Lawrence Fong, MD
Professor, Medicine Leader, Cancer Immunotherapy Program Co-Director, UCSF Parker Institute for Cancer Immunotherapy
Dr. Lawrence Fong is the Efim Guzik Distinguished Professor in Cancer Biology in the Helen Diller Family Comprehensive Cancer Center. He is a physician-scientist in the Department of Medicine, Division of Hematology/Oncology directing both a translational research program and an NIH-funded research lab. He is a leader in the field of cancer immunotherapy for having been involved in both pre-clinical and clinical studies of FDA-approved immunotherapies including sipuleucel-T and immune checkpoint inhibitors. Dr. Fong’s research examines the mechanisms that underlie clinical response and resistance to immunotherapies. The clinical program that he also leads performs first-in-human studies of novel treatments including CART cells and T cell engagers.
Fong earned his medical degree at Stanford University. He completed a residency in internal medicine at the University of Washington. He completed an oncology fellowship at Stanford Medicine. Fong joined the UCSF faculty in 2001. He has published more than 100 peer-reviewed scientific articles and multiple book chapters. He has served on multiple NIH study sections, the NCI Steering Committees for Genitourinary Cancer (GUSC), the NCI Investigational Drugs (IDSC)-Immunotherapy Task Force, the Department of Defense Prostate Cancer Research Program (PCRP) Vision Setting Committee, and NCI Immuno-oncology Translation Network (IOTN) Steering Committee.
Lisa Butterfield, PhD
Adjunct Professor, Microbiology and Immunology Vice President, Research and Development, Parker Institute for Cancer Immunotherapy (PICI)
Dr. Lisa H. Butterfield’s research is focused on the development of cancer vaccines and advanced cellular therapies. Her team science work has been to help develop novel cellular therapeutics and profile immunotherapy clinical trials with many collaborators. Her research focus is immunotherapy for hepatocellular cancer and melanoma. Her team has performed human translational research in cellular therapy and have utilized cancer vaccination (with peptides, proteins, adenoviruses DCs) to promote antitumor immunity. Their basic research is investigating cellular metabolism in DC and resultant T cell and NK cell activation.
Butterfield received her Ph.D. in Biology from UCLA, followed by postdoctoral fellowships in Cellular Immunology and Cancer Gene Therapy also at UCLA. She has published more than 170 peer-reviewed manuscripts, reviews, and book chapters. As a leader in the Society for Immunotherapy of Cancer (SITC), including society President (2017-2018), she has been involved in many cancer immunotherapy field-wide initiatives, including around biomarkers.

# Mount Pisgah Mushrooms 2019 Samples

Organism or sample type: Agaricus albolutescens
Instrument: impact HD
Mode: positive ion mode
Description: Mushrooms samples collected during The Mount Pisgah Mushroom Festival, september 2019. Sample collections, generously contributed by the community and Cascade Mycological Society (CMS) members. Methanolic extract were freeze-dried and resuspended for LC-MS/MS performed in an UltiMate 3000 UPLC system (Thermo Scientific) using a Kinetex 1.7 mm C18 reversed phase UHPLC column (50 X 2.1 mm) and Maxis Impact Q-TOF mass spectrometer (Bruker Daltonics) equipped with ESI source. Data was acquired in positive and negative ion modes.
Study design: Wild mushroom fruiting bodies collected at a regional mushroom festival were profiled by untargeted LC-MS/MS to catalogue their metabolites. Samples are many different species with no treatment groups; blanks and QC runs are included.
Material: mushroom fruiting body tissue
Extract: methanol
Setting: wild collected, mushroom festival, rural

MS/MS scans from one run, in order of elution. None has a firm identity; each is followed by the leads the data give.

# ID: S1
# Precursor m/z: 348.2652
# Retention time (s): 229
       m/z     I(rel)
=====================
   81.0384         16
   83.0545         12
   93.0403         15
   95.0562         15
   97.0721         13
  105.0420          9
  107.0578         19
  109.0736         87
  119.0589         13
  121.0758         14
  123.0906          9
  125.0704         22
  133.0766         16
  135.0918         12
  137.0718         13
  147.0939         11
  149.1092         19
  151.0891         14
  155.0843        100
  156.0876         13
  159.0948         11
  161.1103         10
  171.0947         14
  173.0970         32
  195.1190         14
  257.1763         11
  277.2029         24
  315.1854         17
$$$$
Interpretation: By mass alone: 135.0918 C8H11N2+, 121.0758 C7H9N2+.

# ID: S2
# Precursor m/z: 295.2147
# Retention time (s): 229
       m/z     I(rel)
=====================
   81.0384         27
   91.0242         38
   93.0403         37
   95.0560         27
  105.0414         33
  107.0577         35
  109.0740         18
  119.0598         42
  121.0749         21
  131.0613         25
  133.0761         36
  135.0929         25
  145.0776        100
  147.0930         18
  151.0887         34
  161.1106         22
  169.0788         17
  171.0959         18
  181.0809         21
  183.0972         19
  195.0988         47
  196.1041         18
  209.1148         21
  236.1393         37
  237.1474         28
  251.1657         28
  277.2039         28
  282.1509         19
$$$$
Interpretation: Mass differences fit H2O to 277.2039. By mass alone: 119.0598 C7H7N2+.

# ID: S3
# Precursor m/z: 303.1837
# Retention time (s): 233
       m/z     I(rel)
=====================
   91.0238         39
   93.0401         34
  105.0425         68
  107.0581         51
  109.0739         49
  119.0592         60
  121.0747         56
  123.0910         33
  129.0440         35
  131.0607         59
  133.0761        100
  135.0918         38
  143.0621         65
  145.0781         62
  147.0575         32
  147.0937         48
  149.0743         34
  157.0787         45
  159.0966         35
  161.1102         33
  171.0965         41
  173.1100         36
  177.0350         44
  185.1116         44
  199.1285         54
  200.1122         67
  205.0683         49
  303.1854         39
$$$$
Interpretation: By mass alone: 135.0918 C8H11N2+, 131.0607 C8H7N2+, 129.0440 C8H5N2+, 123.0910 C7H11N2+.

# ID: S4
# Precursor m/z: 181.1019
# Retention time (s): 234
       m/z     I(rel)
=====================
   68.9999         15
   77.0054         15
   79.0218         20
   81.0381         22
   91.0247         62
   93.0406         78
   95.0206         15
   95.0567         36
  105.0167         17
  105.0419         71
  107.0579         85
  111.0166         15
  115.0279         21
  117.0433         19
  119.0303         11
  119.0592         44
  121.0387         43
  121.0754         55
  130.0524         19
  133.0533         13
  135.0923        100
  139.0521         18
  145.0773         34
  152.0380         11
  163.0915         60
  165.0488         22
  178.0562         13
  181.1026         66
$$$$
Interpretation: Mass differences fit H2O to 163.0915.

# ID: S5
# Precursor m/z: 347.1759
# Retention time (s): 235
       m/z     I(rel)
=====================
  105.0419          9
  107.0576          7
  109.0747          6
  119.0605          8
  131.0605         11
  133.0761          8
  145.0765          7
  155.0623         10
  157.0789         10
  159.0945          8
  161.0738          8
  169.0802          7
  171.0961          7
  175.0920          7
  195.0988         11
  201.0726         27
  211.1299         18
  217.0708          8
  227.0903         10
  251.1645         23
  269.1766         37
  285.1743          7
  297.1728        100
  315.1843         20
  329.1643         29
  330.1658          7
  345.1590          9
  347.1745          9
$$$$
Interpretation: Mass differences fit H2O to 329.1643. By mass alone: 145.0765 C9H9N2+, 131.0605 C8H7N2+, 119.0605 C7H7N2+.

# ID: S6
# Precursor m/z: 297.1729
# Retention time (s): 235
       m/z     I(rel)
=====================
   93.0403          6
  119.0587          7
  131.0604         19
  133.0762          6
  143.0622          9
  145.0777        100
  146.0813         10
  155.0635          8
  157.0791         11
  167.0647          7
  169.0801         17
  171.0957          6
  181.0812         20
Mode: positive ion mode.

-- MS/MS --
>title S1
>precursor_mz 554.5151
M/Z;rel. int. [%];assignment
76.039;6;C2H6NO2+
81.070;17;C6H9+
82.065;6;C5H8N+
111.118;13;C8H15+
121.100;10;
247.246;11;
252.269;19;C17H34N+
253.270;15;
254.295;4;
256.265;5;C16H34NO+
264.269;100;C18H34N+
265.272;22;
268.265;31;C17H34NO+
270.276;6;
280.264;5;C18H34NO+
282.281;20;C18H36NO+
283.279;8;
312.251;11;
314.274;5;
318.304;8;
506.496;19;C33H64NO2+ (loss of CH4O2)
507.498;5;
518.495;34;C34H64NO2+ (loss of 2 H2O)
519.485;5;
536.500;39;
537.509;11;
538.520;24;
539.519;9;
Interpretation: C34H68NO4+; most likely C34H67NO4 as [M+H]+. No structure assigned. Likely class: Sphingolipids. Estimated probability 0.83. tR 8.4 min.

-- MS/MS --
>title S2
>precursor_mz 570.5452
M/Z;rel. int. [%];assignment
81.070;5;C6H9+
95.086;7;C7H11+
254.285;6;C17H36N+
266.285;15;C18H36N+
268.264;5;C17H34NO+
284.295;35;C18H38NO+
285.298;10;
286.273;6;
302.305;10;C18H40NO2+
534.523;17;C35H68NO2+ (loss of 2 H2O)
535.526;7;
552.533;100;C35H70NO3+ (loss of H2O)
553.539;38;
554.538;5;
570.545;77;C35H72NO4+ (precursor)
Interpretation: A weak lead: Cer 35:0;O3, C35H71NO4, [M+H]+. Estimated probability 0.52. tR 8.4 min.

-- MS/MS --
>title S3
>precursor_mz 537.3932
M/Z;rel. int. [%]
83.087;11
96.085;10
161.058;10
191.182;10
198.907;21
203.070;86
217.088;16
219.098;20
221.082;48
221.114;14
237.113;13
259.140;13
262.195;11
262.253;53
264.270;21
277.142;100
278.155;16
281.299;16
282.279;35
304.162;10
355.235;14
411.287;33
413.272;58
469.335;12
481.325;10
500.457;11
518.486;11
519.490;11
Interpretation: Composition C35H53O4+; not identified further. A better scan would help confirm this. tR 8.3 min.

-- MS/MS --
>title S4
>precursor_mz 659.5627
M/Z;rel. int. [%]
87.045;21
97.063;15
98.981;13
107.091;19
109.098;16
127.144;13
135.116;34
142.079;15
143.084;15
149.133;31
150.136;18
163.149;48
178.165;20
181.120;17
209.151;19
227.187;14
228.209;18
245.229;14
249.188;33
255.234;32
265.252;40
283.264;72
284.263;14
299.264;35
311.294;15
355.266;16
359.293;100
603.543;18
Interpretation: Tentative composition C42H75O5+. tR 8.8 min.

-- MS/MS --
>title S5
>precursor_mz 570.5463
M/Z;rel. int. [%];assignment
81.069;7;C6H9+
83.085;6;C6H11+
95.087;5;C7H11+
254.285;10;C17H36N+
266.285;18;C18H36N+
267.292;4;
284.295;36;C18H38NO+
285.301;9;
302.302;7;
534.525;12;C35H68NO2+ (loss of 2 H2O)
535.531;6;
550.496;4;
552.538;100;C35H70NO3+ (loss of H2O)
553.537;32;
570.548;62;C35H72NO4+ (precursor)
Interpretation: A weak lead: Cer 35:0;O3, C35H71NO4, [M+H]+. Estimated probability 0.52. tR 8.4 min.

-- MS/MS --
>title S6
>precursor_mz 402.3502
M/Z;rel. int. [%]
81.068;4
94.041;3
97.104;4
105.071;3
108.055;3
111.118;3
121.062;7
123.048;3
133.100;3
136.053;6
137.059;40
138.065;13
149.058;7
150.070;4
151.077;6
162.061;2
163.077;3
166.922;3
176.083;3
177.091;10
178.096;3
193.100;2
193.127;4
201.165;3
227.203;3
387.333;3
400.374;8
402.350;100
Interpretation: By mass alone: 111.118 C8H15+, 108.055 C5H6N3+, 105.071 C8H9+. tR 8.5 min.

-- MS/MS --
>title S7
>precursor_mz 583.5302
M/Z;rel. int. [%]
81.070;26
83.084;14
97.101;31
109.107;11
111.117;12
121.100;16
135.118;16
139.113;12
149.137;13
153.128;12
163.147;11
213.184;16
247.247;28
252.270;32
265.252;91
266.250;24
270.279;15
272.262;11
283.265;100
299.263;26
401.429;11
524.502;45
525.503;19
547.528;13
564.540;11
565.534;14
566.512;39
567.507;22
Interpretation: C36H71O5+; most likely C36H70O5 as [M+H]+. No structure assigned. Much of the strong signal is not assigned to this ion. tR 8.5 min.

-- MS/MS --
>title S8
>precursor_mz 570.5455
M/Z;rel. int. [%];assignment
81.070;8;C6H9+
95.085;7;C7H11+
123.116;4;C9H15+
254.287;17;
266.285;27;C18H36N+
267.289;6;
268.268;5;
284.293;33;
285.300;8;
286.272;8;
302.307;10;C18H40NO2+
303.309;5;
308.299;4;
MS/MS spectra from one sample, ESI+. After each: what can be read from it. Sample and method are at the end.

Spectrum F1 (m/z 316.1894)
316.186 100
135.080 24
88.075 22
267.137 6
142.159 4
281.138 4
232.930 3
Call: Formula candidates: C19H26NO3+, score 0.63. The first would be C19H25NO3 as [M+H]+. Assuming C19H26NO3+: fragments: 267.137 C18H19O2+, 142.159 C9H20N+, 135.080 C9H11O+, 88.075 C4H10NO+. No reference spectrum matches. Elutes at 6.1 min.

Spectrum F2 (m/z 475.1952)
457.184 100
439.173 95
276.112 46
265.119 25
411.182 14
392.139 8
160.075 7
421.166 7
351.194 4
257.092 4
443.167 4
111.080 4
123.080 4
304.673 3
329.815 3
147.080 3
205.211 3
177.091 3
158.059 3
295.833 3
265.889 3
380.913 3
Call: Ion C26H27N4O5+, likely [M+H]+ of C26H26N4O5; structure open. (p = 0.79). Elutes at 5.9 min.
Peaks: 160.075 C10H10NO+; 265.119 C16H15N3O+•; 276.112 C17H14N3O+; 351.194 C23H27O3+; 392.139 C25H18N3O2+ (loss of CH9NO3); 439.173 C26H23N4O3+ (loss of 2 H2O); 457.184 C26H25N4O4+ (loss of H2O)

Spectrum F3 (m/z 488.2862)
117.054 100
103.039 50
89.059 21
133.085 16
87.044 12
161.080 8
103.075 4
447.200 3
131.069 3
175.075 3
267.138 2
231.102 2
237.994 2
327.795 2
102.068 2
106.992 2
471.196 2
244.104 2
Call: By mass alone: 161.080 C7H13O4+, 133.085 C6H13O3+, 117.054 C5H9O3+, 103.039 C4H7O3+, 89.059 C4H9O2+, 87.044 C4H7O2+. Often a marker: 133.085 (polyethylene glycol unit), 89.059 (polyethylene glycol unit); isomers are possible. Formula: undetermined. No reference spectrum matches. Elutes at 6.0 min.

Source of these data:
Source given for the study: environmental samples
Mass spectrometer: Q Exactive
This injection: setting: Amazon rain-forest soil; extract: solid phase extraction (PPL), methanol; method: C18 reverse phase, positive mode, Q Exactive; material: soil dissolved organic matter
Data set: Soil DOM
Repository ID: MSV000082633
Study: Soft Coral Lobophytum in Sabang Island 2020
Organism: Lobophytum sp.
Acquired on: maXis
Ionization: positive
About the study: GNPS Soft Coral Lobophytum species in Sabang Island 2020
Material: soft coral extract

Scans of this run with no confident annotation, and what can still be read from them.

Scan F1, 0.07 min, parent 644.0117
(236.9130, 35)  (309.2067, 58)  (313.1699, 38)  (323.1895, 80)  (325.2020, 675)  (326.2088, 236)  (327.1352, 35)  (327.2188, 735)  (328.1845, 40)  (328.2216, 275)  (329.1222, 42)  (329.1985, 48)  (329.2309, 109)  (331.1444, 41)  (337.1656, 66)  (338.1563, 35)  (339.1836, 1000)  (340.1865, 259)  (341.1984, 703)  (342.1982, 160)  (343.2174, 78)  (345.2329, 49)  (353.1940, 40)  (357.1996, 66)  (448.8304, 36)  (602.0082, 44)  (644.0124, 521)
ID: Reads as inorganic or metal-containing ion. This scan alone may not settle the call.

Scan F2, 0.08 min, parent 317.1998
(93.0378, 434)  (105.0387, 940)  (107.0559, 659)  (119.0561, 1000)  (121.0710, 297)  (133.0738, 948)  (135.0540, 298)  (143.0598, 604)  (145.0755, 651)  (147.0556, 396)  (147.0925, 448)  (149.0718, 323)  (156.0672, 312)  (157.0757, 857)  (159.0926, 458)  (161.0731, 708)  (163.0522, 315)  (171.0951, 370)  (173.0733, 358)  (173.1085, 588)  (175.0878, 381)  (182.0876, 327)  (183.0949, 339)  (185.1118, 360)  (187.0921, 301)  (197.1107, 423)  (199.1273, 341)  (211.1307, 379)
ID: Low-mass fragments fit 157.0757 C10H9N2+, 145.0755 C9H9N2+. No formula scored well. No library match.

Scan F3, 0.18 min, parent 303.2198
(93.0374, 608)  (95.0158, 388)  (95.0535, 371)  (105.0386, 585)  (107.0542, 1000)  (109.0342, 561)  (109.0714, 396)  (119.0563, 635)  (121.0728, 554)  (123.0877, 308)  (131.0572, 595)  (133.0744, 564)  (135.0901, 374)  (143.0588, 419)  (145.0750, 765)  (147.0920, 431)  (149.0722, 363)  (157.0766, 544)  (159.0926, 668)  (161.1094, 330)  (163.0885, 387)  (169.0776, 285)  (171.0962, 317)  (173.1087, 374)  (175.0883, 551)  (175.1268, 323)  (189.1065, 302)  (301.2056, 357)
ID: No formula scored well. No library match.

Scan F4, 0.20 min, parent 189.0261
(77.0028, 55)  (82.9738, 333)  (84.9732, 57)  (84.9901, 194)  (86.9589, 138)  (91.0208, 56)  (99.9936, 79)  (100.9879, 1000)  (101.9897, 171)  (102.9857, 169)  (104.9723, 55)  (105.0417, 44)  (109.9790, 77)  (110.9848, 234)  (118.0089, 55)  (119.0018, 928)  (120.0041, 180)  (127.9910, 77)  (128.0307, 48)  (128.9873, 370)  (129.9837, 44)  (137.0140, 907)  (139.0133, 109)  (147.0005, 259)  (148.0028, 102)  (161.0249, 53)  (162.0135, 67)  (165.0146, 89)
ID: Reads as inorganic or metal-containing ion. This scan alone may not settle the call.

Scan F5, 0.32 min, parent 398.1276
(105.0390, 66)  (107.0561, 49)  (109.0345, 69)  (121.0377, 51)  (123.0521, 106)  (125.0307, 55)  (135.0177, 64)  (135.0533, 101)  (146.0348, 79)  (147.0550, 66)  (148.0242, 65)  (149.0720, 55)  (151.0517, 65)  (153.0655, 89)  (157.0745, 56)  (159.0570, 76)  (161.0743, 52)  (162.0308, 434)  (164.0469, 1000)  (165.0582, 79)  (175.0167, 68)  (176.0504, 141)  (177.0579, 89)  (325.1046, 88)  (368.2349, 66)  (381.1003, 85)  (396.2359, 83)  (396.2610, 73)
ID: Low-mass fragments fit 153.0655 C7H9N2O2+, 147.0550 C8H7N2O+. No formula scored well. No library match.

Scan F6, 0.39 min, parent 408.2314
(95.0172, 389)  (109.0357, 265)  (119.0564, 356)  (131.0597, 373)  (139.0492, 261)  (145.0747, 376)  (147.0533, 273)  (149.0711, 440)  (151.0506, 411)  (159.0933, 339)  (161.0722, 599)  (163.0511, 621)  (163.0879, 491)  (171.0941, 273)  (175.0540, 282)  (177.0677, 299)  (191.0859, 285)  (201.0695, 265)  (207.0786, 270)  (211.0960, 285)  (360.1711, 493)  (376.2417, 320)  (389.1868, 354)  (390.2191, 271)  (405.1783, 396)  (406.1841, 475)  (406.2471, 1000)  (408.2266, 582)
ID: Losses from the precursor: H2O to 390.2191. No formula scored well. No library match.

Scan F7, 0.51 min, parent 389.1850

Jonathan Esensten, MD, PhD
Medical Director, Blood Bank and Transfusion Service, Zuckerberg San Francisco General Hospital & Trauma Center Assistant Adjunct Professor, Laboratory Medicine
Dr. Jonathan Esensten leads an experimental cellular therapy process development and manufacturing group. His group focuses on improving techniques for manufacturing T-cell based therapies for patients with autoimmune disease, solid organ transplant, and cancer.
Dr. Esensten received his bachelor’s degree in Biochemistry from Harvard University and both, his medical and doctoral degree at UCSF. He completed a residency in clinical pathology and fellowship in transfusion medicine and blood banking at UCSF. He was a Leukemia and Lymphoma Society Fellow in the laboratory of Dr. Wendell Lim. Currently Dr. Esensten is co-director of the clinical Regulatory T Cell Manufacturing Group. He is also Medical Director of the UCSF HICTF and GMP Facility.
Robert Flavell, MD, PhD
Associate Professor, Radiology Chief, Molecular Imaging and Therapeutics Clinical Section, Radiology and Biomedical Imaging
Dr. Flavell’s laboratory focuses on the development of new molecular imaging and therapeutic tools for better understanding of disease progression in patients with prostate and other cancers. One area of interest is the relationship between acidic interstitial pH and disease progression, where he has developed new tools to directly image tumor pH using hyperpolarized 13C MRI and positron emission tomography (PET). Another major focus is the development of novel theranostic agents, where new therapies are paired with imaging agents against the same target. Dr. Flavell's research spans from basic chemistry and chemical biology projects to translational and clinical studies.
Flavell received his medical degree from Weill Cornell Medical College, and his PhD from the Rockefeller University as part of the Tri-Institutional MD/PhD program. He completed his one-year internship at the Memorial Sloan ¬Kettering Cancer Center in New York. Dr. Flavell completed his radiology residency at UCSF, including an NIH T32 funded research fellowship, and subsequently completed a one-year fellowship in nuclear medicine. He joined the UCSF faculty in June 2016.